Diagnosis, Evaluation, and Treatment
The diagnosis of glaucoma can often be nuanced and requires meticulous attention to details over time. Given that glaucoma is a progressive condition, there are situations where diagnosis will not be possible until your doctor has had time to follow you over time. Typically in this situation, your doctor will identify you as a “glaucoma suspect” and follow you closely to ensure you are treated if you show any clear signs of glaucoma in the future. Alternatively, there are cases where glaucoma can be clearly identified and needs to be treated more urgently.
Given that glaucoma typically does not cause any symptoms, everyone should get routine yearly comprehensive eye examinations starting at age 40. Prior to this, we recommend healthy individuals without any visual complaints get a full eye examination every 2-4 years, outside the standard age-appropriate eye health and visual screenings.
A glaucoma evaluation typically takes several hours and includes various glaucoma diagnostic tests including an eye pressure check, visual field test, an optic nerve imaging study, and a corneal thickness measurement. This is typically paired with a gonioscopic evaluation of the “angle” of the eye and a full dilated funduscopic examination to evaluate the optic nerve and the entire eye.
Initial treatment for glaucoma typically involves the use of medicated eye drops that help to lower eye pressure. In later stage glaucoma, patients may need laser treatment or even surgery to help control their eye pressures.
The gold standard for functional glaucoma testing involves computer automated visual field testing (perimetry). These visual field tests help a physician identify and manage worsening peripheral vision. The tests have high variability and requires a physician to have a trained eye to help identify early subtle changes. Additionally, not all visual field tests are created equal. Depending on the patient, visual field tests need to be tailored and customized to ensure that ongoing visual field loss is caught in a timely fashion.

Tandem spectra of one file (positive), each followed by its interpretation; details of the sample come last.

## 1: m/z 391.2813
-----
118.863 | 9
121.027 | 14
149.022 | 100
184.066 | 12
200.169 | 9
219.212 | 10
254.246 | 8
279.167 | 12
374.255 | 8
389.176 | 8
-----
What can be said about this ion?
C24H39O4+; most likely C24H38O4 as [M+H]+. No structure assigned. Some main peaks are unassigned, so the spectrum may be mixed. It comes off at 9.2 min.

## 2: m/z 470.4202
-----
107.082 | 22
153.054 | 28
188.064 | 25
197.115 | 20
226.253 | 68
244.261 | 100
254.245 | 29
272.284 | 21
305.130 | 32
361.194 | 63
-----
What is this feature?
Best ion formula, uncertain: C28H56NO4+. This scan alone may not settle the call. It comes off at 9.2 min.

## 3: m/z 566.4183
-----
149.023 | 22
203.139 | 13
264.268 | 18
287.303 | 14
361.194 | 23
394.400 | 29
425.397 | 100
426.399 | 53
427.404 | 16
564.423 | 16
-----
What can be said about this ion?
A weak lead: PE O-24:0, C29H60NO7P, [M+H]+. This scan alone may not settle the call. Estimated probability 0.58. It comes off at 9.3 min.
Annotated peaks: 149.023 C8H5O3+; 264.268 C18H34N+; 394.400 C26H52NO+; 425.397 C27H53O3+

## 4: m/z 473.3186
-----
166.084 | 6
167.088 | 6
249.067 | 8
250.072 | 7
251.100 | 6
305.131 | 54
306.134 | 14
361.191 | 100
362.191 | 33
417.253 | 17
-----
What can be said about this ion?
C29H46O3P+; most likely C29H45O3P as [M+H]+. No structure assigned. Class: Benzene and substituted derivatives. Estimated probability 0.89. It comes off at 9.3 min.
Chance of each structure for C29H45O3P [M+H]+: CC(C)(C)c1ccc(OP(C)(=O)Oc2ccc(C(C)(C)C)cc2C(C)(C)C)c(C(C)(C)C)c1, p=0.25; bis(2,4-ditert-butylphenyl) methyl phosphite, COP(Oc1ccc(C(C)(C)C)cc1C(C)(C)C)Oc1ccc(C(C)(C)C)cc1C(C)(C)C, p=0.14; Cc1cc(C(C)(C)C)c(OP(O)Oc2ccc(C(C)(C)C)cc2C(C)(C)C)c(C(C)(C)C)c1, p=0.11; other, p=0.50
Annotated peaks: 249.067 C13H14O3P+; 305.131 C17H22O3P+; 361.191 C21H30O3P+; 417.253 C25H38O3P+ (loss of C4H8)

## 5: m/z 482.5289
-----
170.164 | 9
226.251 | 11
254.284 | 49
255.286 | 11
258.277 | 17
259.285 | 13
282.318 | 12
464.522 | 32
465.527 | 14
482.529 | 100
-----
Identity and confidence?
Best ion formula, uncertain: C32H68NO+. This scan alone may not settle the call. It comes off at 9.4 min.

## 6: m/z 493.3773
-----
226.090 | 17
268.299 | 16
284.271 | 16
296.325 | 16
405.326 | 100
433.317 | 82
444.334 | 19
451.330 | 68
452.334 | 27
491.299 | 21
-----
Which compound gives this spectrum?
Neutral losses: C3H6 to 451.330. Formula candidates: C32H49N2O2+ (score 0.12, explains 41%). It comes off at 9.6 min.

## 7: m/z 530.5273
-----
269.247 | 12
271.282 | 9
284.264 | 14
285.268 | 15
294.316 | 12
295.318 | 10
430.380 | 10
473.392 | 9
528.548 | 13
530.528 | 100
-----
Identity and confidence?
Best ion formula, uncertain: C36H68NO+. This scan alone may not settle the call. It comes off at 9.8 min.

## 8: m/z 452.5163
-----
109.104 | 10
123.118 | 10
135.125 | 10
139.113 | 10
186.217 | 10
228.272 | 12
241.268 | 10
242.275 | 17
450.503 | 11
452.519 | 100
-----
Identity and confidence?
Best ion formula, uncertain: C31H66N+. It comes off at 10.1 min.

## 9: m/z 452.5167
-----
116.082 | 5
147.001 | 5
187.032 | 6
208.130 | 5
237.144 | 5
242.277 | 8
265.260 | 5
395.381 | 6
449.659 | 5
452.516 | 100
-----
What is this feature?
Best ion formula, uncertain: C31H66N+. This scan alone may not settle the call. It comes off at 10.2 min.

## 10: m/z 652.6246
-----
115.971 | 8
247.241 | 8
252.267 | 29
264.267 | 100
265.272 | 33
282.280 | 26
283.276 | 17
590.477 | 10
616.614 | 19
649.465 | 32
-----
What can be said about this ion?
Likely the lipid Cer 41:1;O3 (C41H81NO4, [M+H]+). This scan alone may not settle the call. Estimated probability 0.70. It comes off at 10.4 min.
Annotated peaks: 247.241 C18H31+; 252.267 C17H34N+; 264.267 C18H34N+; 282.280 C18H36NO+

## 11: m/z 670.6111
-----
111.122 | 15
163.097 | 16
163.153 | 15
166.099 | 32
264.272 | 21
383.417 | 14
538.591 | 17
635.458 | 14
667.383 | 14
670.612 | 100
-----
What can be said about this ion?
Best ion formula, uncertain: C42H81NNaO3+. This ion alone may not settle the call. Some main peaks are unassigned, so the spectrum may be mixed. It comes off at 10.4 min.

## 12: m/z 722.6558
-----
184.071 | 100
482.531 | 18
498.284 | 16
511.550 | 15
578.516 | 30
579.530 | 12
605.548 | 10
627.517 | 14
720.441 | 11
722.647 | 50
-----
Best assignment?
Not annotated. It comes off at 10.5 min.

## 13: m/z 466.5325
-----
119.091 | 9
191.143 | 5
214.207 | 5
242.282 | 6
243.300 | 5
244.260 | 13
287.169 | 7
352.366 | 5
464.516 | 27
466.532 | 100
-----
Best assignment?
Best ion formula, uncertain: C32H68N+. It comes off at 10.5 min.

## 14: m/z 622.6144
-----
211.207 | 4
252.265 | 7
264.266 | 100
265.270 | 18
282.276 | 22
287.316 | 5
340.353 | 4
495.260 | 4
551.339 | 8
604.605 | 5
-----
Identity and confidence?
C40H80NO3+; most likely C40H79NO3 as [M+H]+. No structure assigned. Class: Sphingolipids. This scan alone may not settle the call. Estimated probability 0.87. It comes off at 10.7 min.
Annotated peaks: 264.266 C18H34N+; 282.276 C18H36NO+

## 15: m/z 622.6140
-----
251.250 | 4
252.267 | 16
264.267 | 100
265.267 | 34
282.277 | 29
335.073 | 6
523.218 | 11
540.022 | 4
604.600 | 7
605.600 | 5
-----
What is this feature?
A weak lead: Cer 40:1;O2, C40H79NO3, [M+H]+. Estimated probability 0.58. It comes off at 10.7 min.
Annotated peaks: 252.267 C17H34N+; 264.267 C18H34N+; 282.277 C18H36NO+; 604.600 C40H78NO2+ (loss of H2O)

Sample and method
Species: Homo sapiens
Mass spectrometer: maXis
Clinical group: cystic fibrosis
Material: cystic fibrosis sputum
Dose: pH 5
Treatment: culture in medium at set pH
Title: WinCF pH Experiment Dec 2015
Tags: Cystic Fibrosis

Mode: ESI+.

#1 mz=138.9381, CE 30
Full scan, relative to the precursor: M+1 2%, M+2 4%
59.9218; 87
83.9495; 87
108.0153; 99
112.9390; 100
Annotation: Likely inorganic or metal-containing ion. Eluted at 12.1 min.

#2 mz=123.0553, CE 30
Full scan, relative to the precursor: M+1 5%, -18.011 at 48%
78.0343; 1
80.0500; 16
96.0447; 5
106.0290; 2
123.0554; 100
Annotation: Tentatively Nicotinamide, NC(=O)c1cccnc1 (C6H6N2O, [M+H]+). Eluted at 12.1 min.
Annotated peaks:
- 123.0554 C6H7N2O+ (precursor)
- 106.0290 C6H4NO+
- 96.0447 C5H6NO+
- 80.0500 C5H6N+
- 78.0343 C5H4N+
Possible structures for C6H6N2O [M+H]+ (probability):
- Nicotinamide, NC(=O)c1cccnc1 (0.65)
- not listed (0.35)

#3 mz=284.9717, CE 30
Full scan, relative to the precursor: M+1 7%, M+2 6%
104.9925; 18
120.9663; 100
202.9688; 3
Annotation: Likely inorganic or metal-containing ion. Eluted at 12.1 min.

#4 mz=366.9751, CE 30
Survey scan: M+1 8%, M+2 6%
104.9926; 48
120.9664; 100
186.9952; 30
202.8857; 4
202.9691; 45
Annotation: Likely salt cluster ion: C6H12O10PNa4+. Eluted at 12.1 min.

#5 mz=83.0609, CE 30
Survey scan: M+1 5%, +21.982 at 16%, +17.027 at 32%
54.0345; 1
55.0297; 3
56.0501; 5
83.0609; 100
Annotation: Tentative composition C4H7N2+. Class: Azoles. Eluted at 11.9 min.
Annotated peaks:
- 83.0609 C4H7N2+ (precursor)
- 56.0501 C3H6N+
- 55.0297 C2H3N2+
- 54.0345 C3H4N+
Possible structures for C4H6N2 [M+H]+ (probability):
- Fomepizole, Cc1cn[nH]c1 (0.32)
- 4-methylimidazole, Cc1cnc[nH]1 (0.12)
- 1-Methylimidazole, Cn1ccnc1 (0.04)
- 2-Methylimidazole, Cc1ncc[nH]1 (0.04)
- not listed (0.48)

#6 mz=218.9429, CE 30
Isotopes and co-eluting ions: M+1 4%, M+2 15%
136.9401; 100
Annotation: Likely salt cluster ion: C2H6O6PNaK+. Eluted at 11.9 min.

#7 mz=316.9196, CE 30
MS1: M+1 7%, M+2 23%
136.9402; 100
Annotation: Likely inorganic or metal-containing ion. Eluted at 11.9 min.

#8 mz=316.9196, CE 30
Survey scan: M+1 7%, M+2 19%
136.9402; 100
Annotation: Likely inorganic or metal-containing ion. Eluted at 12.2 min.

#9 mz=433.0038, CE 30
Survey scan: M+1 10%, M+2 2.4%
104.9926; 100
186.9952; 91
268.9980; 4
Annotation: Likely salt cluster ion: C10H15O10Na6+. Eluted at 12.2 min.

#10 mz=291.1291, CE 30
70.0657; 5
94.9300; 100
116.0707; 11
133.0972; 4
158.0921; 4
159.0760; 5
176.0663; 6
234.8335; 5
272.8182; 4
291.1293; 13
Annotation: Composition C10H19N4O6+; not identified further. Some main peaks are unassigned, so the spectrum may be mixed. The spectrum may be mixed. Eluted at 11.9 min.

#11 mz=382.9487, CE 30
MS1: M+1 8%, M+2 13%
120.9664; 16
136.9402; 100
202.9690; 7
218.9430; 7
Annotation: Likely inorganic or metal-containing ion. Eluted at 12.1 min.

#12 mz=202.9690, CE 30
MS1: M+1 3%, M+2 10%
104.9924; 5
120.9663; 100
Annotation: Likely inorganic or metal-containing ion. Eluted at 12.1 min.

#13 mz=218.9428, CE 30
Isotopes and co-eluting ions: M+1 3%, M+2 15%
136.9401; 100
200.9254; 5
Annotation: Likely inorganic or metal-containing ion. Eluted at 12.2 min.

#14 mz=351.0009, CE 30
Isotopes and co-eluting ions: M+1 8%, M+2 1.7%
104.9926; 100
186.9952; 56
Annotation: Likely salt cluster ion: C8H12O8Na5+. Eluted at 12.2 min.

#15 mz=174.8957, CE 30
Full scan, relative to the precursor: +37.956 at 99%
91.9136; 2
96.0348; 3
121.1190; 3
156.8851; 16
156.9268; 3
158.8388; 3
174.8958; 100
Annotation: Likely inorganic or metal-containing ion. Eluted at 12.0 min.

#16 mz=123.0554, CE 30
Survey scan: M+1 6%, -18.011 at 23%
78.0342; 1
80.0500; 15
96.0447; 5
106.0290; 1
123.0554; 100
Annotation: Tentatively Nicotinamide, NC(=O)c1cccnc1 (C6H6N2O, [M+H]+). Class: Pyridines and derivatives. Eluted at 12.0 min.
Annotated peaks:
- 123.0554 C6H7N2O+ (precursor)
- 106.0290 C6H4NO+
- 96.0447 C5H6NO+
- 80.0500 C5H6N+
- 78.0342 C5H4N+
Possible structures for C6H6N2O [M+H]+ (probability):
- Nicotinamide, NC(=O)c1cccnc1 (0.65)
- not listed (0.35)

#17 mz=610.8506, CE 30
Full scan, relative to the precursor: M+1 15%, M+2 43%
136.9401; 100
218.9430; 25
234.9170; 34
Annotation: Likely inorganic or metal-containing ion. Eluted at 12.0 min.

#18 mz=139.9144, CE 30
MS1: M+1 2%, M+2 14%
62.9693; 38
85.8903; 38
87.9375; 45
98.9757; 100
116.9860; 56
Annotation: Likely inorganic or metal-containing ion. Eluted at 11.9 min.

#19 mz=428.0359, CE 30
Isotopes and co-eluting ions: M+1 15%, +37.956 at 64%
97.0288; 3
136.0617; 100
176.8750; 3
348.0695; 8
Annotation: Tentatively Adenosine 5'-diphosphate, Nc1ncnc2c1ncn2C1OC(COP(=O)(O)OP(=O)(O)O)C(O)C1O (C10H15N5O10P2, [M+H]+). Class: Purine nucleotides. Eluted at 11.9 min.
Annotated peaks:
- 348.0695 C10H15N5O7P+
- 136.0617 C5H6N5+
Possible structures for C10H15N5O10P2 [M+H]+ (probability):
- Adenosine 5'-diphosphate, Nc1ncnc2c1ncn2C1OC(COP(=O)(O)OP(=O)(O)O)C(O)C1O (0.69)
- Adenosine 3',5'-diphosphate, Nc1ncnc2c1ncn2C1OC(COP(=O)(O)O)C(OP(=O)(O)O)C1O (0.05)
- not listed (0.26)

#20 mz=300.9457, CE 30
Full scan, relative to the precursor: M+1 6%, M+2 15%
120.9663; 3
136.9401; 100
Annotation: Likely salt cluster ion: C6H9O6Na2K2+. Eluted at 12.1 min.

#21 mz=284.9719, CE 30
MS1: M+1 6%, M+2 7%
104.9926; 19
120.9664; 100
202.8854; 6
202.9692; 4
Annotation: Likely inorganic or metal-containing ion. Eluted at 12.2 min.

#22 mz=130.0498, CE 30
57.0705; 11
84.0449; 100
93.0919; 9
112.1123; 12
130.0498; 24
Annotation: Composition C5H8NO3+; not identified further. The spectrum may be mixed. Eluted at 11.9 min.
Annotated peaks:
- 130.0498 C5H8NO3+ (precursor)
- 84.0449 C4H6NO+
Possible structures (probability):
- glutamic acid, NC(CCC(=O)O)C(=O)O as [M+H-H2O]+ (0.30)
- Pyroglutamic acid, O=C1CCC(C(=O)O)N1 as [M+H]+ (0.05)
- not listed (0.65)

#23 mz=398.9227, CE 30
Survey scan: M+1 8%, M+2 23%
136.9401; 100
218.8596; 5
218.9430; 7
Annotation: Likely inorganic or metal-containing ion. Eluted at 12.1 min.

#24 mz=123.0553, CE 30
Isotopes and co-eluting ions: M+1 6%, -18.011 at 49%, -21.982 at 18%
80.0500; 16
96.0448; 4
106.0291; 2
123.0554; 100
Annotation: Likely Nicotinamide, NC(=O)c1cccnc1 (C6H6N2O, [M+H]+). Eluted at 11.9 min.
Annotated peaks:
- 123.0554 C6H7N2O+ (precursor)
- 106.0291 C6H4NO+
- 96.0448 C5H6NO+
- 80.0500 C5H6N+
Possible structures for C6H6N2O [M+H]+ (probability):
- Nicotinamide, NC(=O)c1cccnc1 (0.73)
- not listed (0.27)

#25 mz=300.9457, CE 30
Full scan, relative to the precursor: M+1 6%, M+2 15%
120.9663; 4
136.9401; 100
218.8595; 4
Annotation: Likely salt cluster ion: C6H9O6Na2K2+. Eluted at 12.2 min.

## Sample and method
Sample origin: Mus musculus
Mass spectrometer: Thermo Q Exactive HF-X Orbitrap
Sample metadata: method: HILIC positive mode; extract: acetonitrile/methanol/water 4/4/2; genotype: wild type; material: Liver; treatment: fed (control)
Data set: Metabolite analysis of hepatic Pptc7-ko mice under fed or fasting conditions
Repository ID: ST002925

Imaging tests for glaucoma traditionally involved yearly photographs of the optic nerve to monitor for changes. Newer optical coherence tomography (OCT) allows for additional precision in monitoring for changes that a photograph could not catch. These scanners measure changes at the level of microns which is a unit of measurement 1/1000th the size of a single millimeter. Similar to visual fields, OCT results can be subtle and a comprehensive understanding of the complex data is imperative to accurately assess for glaucoma.
There are many different types of laser treatments for glaucoma. The decision to advance treatment to laser therapy is a personal one and needs to be customized to each individual patient.
There are three main types of laser treatments used in glaucoma:
- SLT: Selective laser trabeculoplasty: A low energy laser that is focused at the drain of the eye (trabecular meshwork) to help increase outflow and subsequently lower eye pressure.
- LPI: Laser peripheral iridotomy: A laser that is used to create a small opening in the peripheral iris to help decrease the risk of an acute angle closure attack.
- Micropulse cyclophotocoagulation: A thermal laser is applied through the sclera of the eye and absorbed by the tissue that creates fluid within the eye (ciliary body). This lowers fluid production inside the eye and subsequently lowers eye pressure.
Minimally Invasive Glaucoma Surgery
Minimally Invasive Glaucoma Surgery
Minimally invasive glaucoma surgeries (MIGS) is a group of glaucoma surgeries that help lower a patient’s eye pressure while not subjecting them to all the risks and side effects of traditional glaucoma filtering surgery. In general, to be termed “minimally invasive” a specific glaucoma surgery should have the following:
- If an incision is required, it should be micro-incisional and typically through the cornea.
- Minimal trauma to normal anatomy and physiology
- Reliable lowering of eye pressure.
- High safety profile (low side effects and risk of complications)
- Rapid post-op recovery, with minimal need for follow-up
There are many different types of MIGS procedures and studies are still ongoing on many of them. In general, your glaucoma specialist will evaluate if you are a good candidate for a MIGS procedure.
Glaucoma Filtering Surgery
Traditional glaucoma filtering surgery typically involves the creation of a hole in wall of the eye (trabeculectomy) or placing a tube (tube shunt) inside the eye. These surgeries help to lower the pressure in the eye (and control glaucoma) by draining the fluid from within the eye to the outside of the eye. Although traditional glaucoma surgery represents the most invasive treatment for glaucoma, it also provides the greatest pressure lowering of all the treatment options.